What Good is Moral Reasoning?
University of Pennsylvania; University of Neuchatel
March 8, 2011
Mind & Society, Forthcoming
The role of reasoning in our moral lives has been increasingly called into question by moral psychology. Not only are intuitions guiding many of our moral judgments and decisions, with reasoning only finding post-hoc intuitions, but reasoning can sometimes play a negative role, by finding excuses for our moral violations. The observations fit well with the argumentative theory of reasoning (Mercier H, Sperber D in press, Why do humans reason? Arguments for an argumentative theory. Behav Brain Sci), which claims that reasoning evolved to find and evaluate arguments in dialogic contexts. This theory explains the strong confirmation bias that reasoning displays when it produces arguments, which in turn explains its tendency to rationalize our decisions. But this theory also predicts that people should be able to evaluate arguments felicitously and that, as a result, people should reason better in groups, when they are confronted with other people’s arguments. Groups are able to converge on better moral judgments. It is argued that reasoning and argumentation play an important role in our everyday moral lives, and a plea for the value of reasoning for moral change is made.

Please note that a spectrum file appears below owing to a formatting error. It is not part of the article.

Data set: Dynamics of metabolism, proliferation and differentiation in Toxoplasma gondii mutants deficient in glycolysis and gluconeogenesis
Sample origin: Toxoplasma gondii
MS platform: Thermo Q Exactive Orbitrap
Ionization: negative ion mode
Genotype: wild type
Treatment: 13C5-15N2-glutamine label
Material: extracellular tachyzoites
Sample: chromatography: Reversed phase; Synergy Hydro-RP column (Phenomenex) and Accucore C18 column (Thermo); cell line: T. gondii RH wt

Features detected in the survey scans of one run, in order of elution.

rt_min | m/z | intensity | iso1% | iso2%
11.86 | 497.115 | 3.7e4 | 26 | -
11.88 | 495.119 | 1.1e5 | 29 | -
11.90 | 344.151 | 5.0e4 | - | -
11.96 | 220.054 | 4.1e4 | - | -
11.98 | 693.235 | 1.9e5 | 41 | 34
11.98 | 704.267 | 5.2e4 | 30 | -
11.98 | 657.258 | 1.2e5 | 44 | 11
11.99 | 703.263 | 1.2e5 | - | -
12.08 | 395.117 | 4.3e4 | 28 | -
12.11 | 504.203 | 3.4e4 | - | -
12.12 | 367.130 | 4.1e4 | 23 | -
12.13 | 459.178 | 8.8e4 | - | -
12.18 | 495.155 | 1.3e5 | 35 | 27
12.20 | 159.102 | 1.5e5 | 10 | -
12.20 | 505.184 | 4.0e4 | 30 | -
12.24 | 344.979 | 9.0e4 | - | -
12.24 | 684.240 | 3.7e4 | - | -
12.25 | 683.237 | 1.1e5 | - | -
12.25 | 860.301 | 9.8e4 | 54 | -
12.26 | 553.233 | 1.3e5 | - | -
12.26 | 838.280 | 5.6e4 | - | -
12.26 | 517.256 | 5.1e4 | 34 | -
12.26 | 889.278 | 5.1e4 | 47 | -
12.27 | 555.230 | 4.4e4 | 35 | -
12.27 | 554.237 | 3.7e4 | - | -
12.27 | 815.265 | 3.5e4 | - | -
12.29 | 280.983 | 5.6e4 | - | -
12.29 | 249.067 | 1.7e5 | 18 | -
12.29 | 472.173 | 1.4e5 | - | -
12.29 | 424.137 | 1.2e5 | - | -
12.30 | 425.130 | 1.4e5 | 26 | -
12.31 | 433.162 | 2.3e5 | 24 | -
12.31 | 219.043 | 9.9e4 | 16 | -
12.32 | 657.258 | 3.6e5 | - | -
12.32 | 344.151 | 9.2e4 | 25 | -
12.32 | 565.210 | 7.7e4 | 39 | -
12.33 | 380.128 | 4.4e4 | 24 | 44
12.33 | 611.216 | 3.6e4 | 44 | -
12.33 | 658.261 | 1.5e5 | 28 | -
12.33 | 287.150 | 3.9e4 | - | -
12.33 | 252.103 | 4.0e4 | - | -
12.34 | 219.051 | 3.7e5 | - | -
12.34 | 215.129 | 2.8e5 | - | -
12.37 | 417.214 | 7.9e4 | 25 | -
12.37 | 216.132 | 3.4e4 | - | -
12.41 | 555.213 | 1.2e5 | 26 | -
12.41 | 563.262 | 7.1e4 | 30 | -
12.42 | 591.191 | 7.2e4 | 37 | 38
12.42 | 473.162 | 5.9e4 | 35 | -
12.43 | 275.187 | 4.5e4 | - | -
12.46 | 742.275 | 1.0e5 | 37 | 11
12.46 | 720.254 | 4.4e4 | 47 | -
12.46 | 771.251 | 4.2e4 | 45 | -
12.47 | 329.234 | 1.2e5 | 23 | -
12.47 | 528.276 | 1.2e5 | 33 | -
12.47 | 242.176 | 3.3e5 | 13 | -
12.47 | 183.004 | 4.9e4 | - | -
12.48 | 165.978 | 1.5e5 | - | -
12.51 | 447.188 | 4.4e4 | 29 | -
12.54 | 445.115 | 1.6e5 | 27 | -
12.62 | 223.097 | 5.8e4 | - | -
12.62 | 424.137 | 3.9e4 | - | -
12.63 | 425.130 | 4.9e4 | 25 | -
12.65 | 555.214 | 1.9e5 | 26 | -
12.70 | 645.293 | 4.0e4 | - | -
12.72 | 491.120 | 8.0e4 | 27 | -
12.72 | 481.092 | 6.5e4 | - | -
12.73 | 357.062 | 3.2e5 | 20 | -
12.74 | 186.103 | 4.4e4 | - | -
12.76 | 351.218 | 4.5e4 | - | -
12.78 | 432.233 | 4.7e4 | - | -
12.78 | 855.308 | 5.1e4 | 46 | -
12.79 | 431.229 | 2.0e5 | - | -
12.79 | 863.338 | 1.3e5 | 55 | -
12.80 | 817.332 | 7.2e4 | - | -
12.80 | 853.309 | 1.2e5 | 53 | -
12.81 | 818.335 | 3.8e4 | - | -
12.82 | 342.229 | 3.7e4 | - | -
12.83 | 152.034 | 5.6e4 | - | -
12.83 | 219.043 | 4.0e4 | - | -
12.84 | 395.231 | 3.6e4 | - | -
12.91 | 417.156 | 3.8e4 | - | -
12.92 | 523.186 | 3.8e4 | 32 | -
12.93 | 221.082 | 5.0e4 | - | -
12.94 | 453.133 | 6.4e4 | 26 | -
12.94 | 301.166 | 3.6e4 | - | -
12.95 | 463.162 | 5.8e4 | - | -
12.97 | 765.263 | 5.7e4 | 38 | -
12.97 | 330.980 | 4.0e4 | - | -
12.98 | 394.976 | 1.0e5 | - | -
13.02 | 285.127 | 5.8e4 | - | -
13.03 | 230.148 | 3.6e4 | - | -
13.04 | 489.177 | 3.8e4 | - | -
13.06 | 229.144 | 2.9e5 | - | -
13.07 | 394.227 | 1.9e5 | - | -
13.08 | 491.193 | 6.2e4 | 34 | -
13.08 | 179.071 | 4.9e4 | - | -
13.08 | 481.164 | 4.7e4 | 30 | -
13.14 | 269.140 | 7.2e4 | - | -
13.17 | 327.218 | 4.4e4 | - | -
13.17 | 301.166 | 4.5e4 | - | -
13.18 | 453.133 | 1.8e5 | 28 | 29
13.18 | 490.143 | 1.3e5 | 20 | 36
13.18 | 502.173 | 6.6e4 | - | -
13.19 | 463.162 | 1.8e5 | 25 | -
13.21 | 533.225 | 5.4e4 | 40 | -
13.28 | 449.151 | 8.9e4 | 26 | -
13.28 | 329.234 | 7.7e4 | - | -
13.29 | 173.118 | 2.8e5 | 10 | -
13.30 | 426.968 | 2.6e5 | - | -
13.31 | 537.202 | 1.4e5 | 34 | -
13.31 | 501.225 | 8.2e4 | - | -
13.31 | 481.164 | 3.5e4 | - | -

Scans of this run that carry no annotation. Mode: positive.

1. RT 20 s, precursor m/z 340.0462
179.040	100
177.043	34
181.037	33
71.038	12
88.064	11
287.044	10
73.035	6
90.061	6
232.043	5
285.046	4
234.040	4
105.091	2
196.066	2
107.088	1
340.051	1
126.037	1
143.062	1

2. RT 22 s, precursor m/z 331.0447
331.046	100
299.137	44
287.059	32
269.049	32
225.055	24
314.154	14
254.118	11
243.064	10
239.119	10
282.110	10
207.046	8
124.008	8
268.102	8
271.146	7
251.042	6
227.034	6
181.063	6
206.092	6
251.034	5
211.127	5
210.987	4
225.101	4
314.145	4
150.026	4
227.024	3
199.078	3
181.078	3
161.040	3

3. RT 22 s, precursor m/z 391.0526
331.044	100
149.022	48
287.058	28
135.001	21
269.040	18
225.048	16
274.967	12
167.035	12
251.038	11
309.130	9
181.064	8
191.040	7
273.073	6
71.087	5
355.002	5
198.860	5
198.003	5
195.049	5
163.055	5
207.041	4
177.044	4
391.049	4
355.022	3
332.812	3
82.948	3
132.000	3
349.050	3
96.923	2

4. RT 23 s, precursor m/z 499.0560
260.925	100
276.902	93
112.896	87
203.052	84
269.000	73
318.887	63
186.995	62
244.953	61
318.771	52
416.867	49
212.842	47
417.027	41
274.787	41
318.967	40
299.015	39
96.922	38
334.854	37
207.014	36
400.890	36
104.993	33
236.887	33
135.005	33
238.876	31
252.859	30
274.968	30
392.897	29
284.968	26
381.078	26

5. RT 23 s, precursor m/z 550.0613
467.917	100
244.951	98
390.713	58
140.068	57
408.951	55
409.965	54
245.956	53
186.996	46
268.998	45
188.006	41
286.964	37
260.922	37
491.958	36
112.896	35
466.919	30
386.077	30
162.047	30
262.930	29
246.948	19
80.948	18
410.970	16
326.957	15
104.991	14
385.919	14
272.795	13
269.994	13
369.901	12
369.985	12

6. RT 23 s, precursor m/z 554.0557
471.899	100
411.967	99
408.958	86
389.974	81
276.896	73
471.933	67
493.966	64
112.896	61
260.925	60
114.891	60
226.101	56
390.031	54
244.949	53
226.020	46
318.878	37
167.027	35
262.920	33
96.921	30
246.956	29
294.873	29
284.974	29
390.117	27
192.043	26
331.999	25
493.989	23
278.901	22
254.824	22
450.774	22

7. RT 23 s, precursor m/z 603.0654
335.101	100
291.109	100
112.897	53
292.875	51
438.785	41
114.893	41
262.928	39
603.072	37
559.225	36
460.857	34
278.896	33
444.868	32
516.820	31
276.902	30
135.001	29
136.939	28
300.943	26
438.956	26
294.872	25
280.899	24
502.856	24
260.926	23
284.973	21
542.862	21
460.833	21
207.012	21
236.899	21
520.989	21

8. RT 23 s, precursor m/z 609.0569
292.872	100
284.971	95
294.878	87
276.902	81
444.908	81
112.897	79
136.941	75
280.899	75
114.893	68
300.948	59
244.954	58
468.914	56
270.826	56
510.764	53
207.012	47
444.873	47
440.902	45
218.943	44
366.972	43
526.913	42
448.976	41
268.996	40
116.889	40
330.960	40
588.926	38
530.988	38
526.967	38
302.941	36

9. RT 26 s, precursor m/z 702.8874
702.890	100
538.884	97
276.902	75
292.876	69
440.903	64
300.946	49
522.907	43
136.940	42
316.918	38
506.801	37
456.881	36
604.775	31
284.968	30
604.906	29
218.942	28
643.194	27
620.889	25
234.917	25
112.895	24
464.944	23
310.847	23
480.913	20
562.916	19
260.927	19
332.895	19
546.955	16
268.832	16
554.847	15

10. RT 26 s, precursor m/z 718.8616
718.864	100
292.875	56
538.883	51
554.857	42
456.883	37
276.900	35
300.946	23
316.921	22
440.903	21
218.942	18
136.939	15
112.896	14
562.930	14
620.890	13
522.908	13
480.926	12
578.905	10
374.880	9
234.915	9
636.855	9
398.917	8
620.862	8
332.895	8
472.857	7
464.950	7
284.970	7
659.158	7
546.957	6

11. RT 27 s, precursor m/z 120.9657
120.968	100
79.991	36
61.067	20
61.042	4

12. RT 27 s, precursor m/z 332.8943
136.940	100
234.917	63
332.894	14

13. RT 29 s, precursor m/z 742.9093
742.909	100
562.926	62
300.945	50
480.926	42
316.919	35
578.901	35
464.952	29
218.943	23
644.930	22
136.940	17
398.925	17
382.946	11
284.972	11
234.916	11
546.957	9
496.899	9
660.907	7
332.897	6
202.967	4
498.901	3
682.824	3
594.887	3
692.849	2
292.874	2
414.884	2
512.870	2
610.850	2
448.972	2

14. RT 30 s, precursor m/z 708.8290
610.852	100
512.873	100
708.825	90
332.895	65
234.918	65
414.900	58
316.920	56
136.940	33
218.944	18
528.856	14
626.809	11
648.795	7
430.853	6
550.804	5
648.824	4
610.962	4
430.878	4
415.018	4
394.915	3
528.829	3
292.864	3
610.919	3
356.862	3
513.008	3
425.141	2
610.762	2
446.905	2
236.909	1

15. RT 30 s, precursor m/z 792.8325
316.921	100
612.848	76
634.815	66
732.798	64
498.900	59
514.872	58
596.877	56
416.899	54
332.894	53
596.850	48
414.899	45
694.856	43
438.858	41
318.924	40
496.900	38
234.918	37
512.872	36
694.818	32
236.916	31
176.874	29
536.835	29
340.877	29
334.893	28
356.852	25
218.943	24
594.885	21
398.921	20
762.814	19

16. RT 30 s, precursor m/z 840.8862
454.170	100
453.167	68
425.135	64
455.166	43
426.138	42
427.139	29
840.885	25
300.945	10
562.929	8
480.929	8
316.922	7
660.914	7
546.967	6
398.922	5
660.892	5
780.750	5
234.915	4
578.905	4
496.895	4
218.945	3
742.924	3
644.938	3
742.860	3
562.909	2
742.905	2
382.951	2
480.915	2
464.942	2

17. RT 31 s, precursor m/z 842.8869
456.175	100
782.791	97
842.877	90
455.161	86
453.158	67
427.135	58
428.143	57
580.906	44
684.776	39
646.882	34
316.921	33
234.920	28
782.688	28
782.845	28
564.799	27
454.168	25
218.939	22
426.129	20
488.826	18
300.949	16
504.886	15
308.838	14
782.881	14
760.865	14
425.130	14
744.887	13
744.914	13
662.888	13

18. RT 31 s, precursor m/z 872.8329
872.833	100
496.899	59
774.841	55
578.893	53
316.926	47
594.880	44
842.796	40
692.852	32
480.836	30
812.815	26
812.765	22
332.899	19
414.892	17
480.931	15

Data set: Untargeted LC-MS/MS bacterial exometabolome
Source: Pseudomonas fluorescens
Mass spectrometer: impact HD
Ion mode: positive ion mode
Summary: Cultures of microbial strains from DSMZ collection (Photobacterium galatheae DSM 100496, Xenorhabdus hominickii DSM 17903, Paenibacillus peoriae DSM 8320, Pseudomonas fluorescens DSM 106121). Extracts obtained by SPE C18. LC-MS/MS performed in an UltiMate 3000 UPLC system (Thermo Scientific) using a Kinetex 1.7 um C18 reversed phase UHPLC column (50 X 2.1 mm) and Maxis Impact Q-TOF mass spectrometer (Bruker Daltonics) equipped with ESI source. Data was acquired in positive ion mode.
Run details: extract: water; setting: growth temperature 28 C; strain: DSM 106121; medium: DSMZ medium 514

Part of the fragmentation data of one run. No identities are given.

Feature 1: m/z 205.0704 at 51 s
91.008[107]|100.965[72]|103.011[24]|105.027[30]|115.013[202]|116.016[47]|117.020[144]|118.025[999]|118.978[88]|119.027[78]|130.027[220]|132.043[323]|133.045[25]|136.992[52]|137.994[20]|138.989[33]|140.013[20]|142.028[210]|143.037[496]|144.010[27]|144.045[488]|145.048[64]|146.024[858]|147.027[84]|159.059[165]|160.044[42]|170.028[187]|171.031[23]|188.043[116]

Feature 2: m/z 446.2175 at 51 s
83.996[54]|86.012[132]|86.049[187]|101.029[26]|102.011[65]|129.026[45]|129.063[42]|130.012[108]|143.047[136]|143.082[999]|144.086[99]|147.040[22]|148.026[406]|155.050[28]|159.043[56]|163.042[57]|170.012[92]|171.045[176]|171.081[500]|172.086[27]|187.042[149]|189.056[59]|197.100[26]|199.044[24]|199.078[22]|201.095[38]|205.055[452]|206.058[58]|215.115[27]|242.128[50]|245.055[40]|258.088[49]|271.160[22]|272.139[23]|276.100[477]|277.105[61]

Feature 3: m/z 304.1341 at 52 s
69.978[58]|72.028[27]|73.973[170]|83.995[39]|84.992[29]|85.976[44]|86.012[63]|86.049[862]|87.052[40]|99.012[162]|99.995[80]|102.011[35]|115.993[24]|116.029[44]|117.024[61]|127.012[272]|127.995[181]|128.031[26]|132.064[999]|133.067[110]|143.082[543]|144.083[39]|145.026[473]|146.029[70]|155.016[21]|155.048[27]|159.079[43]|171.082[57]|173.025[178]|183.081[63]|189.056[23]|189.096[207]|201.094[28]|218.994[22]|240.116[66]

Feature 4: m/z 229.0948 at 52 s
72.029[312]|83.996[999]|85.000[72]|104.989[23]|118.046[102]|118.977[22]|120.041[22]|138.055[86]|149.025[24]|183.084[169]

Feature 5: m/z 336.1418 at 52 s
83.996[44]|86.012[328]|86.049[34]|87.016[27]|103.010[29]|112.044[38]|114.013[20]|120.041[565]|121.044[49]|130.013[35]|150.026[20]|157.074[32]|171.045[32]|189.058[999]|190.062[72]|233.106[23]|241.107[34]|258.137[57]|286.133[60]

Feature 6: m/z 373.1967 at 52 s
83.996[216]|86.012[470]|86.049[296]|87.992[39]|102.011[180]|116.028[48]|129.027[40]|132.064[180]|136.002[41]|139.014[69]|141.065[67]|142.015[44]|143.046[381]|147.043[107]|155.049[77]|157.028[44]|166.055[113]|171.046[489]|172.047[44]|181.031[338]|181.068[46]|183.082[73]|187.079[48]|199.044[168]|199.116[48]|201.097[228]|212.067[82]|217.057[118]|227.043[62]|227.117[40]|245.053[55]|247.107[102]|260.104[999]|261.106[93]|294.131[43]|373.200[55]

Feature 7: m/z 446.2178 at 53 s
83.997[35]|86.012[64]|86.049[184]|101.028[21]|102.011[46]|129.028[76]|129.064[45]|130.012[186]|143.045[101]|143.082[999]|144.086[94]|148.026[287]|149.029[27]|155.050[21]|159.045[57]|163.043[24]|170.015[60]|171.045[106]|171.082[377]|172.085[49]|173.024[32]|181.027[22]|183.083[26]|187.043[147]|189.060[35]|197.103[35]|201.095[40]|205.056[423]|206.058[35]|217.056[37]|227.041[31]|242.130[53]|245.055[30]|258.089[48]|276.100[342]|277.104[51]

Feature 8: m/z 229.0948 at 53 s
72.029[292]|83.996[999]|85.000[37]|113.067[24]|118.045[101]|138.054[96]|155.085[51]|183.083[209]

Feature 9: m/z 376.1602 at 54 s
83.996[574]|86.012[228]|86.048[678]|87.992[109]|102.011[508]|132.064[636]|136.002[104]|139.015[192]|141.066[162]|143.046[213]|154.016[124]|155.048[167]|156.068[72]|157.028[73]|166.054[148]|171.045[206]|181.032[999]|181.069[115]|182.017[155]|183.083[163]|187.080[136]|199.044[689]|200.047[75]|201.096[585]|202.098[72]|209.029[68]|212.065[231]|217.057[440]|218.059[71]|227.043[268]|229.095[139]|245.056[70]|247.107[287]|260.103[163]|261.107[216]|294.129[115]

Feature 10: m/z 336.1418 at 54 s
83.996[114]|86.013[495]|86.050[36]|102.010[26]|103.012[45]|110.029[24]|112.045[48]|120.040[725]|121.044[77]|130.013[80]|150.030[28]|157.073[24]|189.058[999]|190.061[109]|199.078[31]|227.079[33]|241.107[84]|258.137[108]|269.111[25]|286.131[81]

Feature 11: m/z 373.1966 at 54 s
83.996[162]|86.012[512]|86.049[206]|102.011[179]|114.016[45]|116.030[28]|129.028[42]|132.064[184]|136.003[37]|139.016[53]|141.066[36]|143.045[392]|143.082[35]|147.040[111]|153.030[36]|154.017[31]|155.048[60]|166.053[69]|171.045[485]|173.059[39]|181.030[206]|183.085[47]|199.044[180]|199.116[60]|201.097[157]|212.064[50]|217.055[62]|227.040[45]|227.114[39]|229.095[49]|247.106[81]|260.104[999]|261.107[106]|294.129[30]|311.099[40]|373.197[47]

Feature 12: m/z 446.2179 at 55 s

Number of Pages in PDF File: 18
Keywords: Moral Reasoning, Argumentation, Group Decision Making, Moral ChangeAccepted Paper Series
Date posted: March 9, 2011 ; Last revised: March 24, 2011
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